Commenced in January 2007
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Early Depression Detection for Young Adults with a Psychiatric and AI Interdisciplinary Multimodal Framework

Authors: Raymond Xu, Ashley Hua, Andrew Wang, Yuru Lin


During COVID-19, the depression rate has increased dramatically. Young adults are most vulnerable to the mental health effects of the pandemic. Lower-income families have a higher ratio to be diagnosed with depression than the general population, but less access to clinics. This research aims to achieve early depression detection at low cost, large scale, and high accuracy with an interdisciplinary approach by incorporating clinical practices defined by American Psychiatric Association (APA) as well as multimodal AI framework. The proposed approach detected the nine depression symptoms with Natural Language Processing sentiment analysis and a symptom-based Lexicon uniquely designed for young adults. The experiments were conducted on the multimedia survey results from adolescents and young adults and unbiased Twitter communications. The result was further aggregated with the facial emotional cues analyzed by the Convolutional Neural Network on the multimedia survey videos. Five experiments each conducted on 10k data entries reached consistent results with an average accuracy of 88.31%, higher than the existing natural language analysis models. This approach can reach 300+ million daily active Twitter users and is highly accessible by low-income populations to promote early depression detection to raise awareness in adolescents and young adults and reveal complementary cues to assist clinical depression diagnosis.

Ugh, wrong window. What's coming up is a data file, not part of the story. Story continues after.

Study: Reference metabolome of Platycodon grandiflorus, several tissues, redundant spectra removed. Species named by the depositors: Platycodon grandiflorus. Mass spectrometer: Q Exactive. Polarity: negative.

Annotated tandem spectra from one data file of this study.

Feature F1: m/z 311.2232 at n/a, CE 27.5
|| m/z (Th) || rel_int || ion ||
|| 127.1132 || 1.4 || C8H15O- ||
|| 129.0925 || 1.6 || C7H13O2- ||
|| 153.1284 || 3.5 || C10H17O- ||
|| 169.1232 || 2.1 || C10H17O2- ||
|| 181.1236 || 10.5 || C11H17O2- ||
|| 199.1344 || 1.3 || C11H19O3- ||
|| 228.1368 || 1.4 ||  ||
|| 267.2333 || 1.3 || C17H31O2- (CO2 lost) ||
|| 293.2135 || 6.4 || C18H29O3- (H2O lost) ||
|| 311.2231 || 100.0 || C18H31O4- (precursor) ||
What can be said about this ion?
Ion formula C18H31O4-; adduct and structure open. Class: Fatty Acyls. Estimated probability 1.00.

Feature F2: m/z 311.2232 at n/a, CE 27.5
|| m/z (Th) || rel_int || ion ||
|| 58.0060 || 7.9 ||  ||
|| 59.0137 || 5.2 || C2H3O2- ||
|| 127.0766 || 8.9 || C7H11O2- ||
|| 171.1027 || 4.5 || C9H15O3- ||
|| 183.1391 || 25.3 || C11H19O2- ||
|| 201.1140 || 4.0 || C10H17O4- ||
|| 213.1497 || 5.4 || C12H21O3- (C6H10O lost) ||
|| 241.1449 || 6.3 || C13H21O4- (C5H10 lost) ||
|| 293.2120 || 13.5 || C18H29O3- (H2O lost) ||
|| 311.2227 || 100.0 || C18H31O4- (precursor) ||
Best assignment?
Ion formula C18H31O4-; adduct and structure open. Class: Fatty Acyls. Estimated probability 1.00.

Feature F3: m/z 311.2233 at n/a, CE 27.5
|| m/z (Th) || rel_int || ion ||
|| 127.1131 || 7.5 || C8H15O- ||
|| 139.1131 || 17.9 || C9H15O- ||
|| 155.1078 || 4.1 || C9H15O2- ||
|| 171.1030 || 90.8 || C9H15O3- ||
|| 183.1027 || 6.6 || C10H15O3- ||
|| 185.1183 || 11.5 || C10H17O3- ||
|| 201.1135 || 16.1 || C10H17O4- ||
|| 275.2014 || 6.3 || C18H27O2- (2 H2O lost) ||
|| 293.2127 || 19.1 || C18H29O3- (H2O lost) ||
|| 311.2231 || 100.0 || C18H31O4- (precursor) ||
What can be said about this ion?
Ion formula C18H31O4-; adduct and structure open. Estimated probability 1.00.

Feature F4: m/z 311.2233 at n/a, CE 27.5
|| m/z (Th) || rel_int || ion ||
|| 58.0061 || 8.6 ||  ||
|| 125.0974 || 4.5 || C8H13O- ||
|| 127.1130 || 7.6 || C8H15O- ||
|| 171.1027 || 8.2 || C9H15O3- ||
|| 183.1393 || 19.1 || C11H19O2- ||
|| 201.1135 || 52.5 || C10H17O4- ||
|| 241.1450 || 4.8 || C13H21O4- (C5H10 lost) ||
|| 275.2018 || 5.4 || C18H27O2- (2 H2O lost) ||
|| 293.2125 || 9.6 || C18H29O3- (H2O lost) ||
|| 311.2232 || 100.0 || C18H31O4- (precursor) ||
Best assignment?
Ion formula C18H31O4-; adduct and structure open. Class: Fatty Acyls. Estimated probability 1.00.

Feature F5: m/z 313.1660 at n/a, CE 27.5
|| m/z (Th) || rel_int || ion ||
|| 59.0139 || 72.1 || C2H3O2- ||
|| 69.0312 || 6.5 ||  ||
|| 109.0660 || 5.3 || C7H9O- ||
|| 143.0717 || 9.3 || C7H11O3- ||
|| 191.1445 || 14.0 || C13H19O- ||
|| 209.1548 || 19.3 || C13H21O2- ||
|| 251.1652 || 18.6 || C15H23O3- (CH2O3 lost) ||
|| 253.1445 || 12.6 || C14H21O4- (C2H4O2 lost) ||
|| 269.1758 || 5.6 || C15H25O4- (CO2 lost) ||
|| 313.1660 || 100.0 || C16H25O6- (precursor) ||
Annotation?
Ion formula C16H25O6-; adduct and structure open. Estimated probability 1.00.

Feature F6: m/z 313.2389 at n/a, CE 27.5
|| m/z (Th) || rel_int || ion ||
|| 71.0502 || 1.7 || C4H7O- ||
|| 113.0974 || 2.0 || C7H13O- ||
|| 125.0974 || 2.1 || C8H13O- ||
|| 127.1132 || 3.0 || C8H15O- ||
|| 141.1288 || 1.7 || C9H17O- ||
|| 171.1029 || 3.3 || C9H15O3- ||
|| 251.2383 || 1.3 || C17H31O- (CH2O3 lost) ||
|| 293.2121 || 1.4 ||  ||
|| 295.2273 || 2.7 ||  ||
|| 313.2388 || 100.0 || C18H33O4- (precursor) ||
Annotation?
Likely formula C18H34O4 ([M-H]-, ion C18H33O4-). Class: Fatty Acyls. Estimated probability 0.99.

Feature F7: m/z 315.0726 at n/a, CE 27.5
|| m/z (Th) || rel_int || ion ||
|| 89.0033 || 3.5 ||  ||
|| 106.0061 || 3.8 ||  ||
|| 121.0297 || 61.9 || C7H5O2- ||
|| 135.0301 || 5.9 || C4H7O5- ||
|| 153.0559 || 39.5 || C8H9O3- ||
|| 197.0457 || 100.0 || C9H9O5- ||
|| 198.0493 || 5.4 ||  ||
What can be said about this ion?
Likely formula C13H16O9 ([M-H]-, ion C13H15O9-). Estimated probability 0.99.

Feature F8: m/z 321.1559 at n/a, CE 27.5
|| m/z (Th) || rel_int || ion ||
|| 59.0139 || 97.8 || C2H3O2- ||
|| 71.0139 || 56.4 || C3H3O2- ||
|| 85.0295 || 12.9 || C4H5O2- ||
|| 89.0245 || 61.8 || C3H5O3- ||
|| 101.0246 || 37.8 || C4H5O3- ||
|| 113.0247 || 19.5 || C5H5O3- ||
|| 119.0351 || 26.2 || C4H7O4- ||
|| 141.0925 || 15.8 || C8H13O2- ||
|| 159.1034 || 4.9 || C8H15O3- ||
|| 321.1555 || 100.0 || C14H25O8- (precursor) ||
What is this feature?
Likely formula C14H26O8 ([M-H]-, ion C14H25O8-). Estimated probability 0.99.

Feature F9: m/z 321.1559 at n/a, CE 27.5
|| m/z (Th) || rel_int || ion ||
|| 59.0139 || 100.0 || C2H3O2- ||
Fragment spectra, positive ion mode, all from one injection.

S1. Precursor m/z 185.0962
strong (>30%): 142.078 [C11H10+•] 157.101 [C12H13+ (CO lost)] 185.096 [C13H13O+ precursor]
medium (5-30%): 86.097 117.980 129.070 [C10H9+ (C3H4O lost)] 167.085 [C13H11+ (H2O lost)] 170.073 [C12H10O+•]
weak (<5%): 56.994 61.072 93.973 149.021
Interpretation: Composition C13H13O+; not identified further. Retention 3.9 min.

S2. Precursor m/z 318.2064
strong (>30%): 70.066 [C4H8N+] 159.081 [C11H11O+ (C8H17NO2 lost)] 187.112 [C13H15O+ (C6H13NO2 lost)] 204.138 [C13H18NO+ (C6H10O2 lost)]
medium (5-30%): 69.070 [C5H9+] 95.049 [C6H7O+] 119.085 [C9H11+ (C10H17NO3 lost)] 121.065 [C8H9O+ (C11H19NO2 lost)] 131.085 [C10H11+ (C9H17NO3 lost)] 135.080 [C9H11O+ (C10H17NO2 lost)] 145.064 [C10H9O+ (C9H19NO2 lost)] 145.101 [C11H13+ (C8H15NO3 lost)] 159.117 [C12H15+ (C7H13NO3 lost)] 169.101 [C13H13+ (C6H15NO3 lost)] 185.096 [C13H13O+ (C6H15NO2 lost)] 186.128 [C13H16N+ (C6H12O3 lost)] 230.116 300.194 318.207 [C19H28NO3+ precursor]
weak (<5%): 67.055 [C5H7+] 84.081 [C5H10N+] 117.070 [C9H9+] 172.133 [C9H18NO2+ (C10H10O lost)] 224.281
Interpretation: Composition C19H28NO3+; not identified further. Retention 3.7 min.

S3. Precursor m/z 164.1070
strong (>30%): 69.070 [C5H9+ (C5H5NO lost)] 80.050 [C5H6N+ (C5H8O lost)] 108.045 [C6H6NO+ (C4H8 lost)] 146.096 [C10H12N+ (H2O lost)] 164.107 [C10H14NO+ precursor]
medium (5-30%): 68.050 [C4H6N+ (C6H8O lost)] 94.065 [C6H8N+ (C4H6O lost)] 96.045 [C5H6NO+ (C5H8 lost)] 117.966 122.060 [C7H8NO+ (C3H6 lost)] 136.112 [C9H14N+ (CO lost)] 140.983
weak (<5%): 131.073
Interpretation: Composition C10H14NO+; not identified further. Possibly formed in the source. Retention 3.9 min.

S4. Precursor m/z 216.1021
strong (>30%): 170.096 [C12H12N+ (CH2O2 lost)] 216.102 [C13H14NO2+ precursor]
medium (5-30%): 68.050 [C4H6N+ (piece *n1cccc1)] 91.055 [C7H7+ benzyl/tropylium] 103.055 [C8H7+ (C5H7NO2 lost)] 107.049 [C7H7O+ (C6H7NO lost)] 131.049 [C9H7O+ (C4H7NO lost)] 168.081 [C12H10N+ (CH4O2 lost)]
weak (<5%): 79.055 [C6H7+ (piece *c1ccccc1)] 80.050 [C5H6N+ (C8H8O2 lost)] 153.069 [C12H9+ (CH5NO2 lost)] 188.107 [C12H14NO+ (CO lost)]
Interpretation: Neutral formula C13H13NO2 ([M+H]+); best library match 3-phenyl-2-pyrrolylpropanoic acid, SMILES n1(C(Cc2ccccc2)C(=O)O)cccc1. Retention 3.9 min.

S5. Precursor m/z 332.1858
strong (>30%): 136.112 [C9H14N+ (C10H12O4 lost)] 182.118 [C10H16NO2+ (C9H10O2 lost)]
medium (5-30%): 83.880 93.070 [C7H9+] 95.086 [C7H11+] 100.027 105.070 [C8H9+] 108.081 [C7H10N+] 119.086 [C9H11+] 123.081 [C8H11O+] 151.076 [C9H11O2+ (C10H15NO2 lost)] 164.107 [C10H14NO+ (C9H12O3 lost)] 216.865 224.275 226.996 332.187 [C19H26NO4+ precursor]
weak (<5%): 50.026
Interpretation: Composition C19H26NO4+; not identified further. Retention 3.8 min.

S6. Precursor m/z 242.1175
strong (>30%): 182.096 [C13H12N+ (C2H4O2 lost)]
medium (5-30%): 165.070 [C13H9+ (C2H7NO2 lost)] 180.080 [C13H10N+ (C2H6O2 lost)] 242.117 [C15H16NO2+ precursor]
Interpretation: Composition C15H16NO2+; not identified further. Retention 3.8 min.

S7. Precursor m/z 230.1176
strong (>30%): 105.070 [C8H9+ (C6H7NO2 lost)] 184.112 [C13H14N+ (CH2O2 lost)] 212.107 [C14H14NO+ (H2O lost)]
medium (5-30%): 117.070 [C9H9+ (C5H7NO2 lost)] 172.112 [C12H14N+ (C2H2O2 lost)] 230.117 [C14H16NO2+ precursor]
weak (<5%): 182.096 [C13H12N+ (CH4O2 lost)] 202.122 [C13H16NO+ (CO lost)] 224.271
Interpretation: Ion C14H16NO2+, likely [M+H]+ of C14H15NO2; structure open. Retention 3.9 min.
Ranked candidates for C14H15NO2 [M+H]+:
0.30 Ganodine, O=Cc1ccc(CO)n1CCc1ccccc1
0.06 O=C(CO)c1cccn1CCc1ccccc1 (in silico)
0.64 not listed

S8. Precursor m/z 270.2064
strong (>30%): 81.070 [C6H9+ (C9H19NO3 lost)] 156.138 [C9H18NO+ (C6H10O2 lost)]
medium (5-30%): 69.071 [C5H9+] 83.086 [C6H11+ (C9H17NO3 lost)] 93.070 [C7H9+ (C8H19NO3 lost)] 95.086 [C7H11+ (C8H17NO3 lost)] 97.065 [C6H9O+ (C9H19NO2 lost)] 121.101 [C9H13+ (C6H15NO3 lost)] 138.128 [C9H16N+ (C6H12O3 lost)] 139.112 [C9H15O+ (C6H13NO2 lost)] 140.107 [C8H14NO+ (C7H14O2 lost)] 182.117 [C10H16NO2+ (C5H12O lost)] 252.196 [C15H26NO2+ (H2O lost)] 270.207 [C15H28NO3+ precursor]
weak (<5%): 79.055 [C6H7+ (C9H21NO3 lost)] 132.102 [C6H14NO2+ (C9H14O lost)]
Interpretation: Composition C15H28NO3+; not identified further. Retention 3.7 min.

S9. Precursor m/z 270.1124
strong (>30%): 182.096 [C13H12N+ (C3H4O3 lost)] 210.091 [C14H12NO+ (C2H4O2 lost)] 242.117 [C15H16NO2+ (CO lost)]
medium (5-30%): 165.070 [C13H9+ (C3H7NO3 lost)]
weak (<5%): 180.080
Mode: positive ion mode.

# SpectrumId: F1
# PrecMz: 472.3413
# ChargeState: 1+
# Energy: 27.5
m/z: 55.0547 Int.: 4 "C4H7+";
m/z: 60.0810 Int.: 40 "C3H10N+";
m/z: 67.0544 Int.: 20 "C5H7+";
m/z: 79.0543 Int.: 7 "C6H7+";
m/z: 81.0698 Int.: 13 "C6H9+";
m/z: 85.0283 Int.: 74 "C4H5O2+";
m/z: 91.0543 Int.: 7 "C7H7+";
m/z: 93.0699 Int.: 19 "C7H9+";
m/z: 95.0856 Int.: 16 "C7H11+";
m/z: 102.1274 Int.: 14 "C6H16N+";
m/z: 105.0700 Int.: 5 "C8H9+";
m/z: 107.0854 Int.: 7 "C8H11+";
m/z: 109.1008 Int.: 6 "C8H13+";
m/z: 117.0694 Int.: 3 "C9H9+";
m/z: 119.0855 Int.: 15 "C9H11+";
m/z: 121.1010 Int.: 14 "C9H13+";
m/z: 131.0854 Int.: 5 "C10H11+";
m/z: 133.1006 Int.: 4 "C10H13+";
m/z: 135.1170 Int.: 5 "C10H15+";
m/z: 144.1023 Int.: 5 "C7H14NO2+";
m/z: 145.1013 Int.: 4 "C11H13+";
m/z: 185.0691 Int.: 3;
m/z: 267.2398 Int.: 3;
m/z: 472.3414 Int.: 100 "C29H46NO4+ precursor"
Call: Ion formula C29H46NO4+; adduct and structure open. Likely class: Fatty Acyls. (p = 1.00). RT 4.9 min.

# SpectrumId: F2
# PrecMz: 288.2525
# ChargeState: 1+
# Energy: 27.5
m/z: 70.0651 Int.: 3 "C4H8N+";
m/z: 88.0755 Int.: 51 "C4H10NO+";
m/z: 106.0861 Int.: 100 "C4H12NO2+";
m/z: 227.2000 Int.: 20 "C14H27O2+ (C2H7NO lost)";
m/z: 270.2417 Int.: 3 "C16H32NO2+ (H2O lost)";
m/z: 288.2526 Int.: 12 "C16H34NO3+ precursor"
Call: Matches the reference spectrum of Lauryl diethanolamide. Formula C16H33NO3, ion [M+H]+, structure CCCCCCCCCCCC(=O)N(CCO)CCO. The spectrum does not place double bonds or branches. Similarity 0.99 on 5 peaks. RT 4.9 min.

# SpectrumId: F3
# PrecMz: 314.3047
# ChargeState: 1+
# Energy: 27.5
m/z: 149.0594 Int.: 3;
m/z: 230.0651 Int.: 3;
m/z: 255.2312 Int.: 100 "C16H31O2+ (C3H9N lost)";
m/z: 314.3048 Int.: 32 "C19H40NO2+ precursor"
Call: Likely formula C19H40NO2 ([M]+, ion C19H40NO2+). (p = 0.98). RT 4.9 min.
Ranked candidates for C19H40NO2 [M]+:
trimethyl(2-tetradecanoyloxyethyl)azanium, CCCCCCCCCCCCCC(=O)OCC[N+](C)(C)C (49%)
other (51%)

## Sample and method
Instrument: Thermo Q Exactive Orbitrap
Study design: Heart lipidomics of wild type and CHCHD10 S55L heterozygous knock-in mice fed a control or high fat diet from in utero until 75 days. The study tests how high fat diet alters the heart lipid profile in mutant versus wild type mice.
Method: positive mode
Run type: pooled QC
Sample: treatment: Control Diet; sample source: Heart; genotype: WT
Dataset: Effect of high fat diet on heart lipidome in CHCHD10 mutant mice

Keywords: Artificial intelligence, depression detection, facial emotion recognition, natural language processing, mental disorder.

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